Harry Potter’s Headless Toy Soldiers in the Cupboard Under The Stairs

In several Harry Potter films, magical orphan schoolboy Harry is shown living under his aunt and uncle’s stairs, living on their charity and cast offs, playing with his Cousin Dudley’s cast off toy soldiers. These are all shown as broken and headless. Very symbolic …

Toy soldiers, wargames and chess sometimes appear in films, books and adverts as shorthand symbols for tactics, scheming and strategy (Bond Living Daylights film, Callan, The Crown.)

At the end of the first Harry Potter and the Philosopher’s Stone book and film, there is a giant, living and deadly chess game that Harry and friends must play and win to solve their quest.

Image source: https://harrypotter.fandom.com/wiki/Toy_soldiers

According to Harry Potter fandom site, these toy soldiers apparently only appear in the film of Harry Potter and the Philosopher’s Stone

The headless toy soldiers from “The Cupboard Under The Stairs” also appear briefly in the part 1 of the film adaptation of the final lengthy tome Harry Potter and the Deathly Hallows. They are briefly glimpsed as symbols of his deprived childhood as Harry leaves the magical protection of his neglectful blood relatives the Dursleys and their house on Privet Drive for the final time when he comes of age.

They did not appear in the books, although in a short interview clip with screenwriter Steve Kloves, Harry Potter author J.K. Rowling approved of the film’s visual shorthand and symbolism of the headless soldiers, the “broken army” of cast out, cast off figures:


The YouTube clip of the interview and film clip of the soldiers under the stairs is also here

Harry Potter screenwriter Steve Kloves interview quote – Screenshot from the attractively named Hello Giggles website!

Toy Soldiers as Symbols in Books and Films

Obviously the headless soldiers have a symbolic role, as toy soldiers in films usually have. They symbolise his abused, second class, neglected, cast-off status as an unwanted, unloved orphan child.

Symbolic headless soldiers – Maybe Harry Potter is both a helpless pawn or a increasingly clever game player in the quests and riddles that run through the Harry Potter books?

The Harry Potter fandom site suggests: “It’s not known if these toy soldiers were a cheap birthday present for Harry on one of his birthdays or if they were inherited toys from his cousin Dudley that he most likely no longer wanted.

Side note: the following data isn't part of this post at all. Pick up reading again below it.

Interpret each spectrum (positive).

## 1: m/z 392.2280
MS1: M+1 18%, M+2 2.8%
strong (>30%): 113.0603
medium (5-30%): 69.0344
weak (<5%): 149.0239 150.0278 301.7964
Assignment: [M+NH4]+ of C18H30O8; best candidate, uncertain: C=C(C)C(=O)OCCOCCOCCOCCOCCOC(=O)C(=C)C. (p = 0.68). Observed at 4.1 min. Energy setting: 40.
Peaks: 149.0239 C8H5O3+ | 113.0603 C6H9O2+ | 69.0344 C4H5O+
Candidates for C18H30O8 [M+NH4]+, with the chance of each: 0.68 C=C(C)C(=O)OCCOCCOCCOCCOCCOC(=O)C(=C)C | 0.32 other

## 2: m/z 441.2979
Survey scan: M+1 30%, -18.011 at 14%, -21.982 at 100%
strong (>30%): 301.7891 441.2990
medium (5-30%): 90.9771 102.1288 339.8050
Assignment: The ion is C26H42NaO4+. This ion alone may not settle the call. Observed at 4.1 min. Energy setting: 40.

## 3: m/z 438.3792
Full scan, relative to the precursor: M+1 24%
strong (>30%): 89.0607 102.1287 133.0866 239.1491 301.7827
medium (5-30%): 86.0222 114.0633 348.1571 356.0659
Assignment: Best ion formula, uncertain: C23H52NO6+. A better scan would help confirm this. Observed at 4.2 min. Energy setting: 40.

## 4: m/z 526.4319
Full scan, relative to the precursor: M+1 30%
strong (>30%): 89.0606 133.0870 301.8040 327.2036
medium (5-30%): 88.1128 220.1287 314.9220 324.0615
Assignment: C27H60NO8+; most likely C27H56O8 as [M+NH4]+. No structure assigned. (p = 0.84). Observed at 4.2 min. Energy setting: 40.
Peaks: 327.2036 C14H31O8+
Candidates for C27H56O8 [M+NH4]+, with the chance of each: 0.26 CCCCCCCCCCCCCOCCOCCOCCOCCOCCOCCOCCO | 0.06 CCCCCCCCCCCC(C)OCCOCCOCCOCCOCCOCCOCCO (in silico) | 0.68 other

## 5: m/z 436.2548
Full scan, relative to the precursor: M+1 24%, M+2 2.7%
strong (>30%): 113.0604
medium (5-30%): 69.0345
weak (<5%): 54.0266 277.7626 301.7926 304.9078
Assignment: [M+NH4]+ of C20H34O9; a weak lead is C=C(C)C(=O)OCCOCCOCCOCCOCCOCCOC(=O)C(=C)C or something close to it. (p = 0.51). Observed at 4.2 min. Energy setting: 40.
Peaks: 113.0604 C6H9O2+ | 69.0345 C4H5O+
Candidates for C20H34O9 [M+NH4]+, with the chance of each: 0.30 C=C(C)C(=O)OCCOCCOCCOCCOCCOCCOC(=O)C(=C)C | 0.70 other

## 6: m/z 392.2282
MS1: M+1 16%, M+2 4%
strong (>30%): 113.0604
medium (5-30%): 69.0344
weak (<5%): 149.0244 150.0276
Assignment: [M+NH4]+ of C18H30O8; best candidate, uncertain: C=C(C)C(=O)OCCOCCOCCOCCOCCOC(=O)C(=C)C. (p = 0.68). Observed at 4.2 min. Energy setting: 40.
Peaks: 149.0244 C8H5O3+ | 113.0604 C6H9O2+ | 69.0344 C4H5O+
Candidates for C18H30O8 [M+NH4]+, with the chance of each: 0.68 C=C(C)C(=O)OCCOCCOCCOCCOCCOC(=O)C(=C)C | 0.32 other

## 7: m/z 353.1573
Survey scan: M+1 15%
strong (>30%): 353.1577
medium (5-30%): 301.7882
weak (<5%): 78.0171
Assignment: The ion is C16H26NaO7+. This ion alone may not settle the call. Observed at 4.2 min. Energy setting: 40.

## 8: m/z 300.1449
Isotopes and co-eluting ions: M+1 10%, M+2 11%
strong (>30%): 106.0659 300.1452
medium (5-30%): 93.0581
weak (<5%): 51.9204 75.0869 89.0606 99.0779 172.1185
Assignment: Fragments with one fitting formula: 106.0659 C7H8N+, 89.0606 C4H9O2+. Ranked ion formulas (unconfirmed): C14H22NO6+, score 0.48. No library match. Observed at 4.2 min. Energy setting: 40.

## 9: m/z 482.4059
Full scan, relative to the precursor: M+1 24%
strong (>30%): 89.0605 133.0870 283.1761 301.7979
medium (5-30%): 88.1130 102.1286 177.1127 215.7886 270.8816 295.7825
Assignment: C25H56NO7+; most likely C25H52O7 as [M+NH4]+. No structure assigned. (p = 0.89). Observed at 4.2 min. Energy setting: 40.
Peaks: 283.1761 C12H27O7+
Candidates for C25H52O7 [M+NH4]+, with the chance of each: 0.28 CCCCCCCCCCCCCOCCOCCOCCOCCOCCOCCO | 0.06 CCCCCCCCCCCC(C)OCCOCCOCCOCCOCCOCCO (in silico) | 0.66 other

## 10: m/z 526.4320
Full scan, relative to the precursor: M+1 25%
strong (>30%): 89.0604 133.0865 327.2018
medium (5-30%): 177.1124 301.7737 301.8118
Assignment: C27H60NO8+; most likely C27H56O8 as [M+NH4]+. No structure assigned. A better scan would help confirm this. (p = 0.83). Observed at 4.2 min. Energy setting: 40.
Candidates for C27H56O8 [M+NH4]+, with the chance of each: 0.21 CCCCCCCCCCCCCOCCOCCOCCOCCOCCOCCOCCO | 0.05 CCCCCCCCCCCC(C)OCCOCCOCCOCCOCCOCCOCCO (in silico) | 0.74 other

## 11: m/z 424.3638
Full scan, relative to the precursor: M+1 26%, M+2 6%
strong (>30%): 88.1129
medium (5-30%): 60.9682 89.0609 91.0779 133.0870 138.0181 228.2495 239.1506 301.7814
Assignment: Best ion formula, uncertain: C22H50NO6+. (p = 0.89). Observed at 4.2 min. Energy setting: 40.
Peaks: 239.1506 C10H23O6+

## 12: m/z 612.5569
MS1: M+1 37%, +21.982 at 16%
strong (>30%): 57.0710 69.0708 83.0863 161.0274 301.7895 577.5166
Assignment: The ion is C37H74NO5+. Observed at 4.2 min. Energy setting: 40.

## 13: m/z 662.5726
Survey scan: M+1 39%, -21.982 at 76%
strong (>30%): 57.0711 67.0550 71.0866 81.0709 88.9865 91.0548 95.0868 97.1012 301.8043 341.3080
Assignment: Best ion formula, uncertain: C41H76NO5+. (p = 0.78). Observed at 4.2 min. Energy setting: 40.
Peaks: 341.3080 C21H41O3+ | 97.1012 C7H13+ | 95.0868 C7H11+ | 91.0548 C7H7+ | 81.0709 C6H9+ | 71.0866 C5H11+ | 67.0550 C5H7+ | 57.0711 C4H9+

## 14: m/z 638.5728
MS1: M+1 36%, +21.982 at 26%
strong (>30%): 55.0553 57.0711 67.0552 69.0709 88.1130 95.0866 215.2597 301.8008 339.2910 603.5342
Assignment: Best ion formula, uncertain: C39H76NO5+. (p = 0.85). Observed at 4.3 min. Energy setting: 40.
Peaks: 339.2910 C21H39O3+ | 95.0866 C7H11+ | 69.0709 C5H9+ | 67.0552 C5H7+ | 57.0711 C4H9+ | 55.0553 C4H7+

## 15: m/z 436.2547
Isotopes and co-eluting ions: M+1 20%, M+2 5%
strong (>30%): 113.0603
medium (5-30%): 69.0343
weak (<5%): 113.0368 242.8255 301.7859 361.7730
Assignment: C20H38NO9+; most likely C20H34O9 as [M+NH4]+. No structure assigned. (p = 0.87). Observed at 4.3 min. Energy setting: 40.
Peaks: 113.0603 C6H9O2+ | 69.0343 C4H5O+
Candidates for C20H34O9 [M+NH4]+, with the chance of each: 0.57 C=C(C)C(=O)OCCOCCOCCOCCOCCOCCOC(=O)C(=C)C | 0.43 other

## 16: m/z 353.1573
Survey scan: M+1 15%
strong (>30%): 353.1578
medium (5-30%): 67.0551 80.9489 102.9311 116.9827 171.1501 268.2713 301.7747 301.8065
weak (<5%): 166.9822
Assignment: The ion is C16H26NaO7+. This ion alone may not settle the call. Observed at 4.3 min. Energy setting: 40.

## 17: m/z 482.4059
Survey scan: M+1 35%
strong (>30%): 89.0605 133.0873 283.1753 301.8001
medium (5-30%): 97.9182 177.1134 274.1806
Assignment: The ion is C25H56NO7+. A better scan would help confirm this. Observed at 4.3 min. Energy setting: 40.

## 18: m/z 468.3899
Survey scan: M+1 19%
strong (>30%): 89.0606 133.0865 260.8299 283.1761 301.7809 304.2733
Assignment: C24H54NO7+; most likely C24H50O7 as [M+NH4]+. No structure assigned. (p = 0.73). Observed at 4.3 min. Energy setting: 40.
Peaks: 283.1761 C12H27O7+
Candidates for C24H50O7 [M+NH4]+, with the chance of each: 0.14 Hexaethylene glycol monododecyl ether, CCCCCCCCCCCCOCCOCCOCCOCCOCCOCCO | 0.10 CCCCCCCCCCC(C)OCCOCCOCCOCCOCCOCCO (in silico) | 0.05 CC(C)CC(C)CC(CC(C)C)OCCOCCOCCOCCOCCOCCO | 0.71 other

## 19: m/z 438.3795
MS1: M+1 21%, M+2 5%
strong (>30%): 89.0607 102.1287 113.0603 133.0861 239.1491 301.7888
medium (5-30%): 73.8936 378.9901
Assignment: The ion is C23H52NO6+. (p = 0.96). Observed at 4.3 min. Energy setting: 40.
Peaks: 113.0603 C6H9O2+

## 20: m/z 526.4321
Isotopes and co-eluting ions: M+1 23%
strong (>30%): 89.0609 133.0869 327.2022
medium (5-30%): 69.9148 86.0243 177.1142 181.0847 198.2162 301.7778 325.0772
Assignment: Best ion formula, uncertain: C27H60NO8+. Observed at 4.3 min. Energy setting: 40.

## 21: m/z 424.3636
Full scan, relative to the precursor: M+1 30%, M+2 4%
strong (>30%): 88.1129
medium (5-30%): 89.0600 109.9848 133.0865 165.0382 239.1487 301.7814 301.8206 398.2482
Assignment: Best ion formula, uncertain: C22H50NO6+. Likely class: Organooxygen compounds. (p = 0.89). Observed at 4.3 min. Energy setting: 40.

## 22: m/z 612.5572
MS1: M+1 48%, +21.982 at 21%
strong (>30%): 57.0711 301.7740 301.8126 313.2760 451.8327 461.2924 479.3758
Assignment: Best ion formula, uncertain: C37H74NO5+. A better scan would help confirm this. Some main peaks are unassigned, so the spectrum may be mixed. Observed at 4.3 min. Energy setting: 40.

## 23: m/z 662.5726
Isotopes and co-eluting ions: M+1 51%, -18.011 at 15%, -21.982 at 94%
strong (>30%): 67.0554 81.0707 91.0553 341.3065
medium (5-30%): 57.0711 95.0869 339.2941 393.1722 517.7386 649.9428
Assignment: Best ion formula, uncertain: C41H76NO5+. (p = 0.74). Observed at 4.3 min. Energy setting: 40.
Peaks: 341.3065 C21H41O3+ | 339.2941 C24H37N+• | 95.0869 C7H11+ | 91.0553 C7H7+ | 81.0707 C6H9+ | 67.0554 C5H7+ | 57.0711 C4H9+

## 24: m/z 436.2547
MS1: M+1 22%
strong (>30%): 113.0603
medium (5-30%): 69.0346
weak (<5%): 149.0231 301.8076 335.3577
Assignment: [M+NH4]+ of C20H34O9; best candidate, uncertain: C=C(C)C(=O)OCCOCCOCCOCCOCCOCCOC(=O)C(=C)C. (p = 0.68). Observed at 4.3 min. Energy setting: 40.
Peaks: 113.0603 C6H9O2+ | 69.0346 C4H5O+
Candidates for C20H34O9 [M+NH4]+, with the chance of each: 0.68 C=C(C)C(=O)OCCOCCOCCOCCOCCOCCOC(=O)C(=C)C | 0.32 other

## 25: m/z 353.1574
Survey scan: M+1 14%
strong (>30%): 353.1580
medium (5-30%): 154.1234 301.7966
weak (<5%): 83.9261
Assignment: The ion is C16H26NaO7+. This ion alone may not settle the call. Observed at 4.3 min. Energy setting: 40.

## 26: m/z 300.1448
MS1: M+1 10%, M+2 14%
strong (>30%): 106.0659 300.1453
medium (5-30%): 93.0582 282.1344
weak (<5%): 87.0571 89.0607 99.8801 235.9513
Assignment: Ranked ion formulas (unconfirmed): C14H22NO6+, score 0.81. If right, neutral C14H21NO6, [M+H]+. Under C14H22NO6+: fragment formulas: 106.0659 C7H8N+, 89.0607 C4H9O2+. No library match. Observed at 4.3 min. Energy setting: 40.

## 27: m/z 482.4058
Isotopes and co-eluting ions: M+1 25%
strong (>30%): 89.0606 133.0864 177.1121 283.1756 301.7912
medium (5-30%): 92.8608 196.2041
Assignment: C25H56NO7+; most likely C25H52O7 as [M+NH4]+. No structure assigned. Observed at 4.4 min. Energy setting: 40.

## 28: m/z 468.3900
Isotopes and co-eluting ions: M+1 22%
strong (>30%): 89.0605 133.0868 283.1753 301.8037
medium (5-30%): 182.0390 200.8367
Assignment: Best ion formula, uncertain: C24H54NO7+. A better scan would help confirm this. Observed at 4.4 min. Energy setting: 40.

It is not very easy from these screen shots to recognise which original figures they were, ones that the props department found headless or beheaded as props?

Anyone recognise the originals or makers of these figures?


Gaming Scenarios?

Maybe a good Halloween fantasy scenario (Pauline Clarke, Twelves and the Genii or Return of the Twelves style) where the headless figures must seek out their heads or the headless soldiers are some zombie automata …

I enjoyed reading the Harry Potter books, and later watching the Potter films, partly for their punning wordplay and also for their look, both the CGI fantasy of Diagon Alley and increasingly grungy, gritty look as the real world and the magical world collide.

Related blog posts – book nooks


Blog posted by Mark Man of TIN, 26 September 2021

6 thoughts on “Harry Potter’s Headless Toy Soldiers in the Cupboard Under The Stairs”

    1. I enjoy the early thinner books as they match my attention span …
      Like the X Files and many other lengthy series that I enjoyed, there come a time where there is too much ‘canon’ lore and too much tying up of loose ends and explanations and back story etc for there to be much action, story and enjoyment.


  1. Given that Wizard Chessmen are alive and able to fight on their own, I imagine there could be Wizard toy soldiers too; except that wizards don’t seem to go in for modernity. A Muggleborn might magic his soldiers, though. I seem to remember a horror story by George RR Martin in which toy soldiers are magicked to life by a witch and kill someone in an act of revenge.


    1. I wonder if there was a surge of teenage chess players of Ron Weasley ‘magic’ chess sets when the HP books came out? Imagine the enfranchise possibilities.

      George R R Martin collects toy soldiers, or at least toy knights. I confess to jot having seen Game of Thrones and managed only a couple of opening chapters but I have read all the Potter books over the years.


  2. A most interesting post . I haven’t read the books but enjoyed the films. I don’t know Game of Thrones at all but it is interesting to hear of the knights collecting.


    1. I am surprised with your muggle teaching mug from your painting table that you haven’t read them.

      Well worth reading, especially the early books. The HP films are worth watching after you have read the books so you have your own picture of characters and places in your mind. If you like Tolkien and European / British / Nordic folklore as you do, then I think you might enjoy them.
      The boxed sets of both DVD films and the books are cheap enough to pick up. Stephen Fry’s audiobook readings are OK too.
      I haven’t seen Game of Thrones and only managed a chapter or two of the first book. It didn’t catch me. Too many characters, too many factions and families for me to keep up with. Again with your Tolkien interest in this frozen Dark Ages Ancients sort of set up, it might be worth a try of the first doorstep of a book or the first series.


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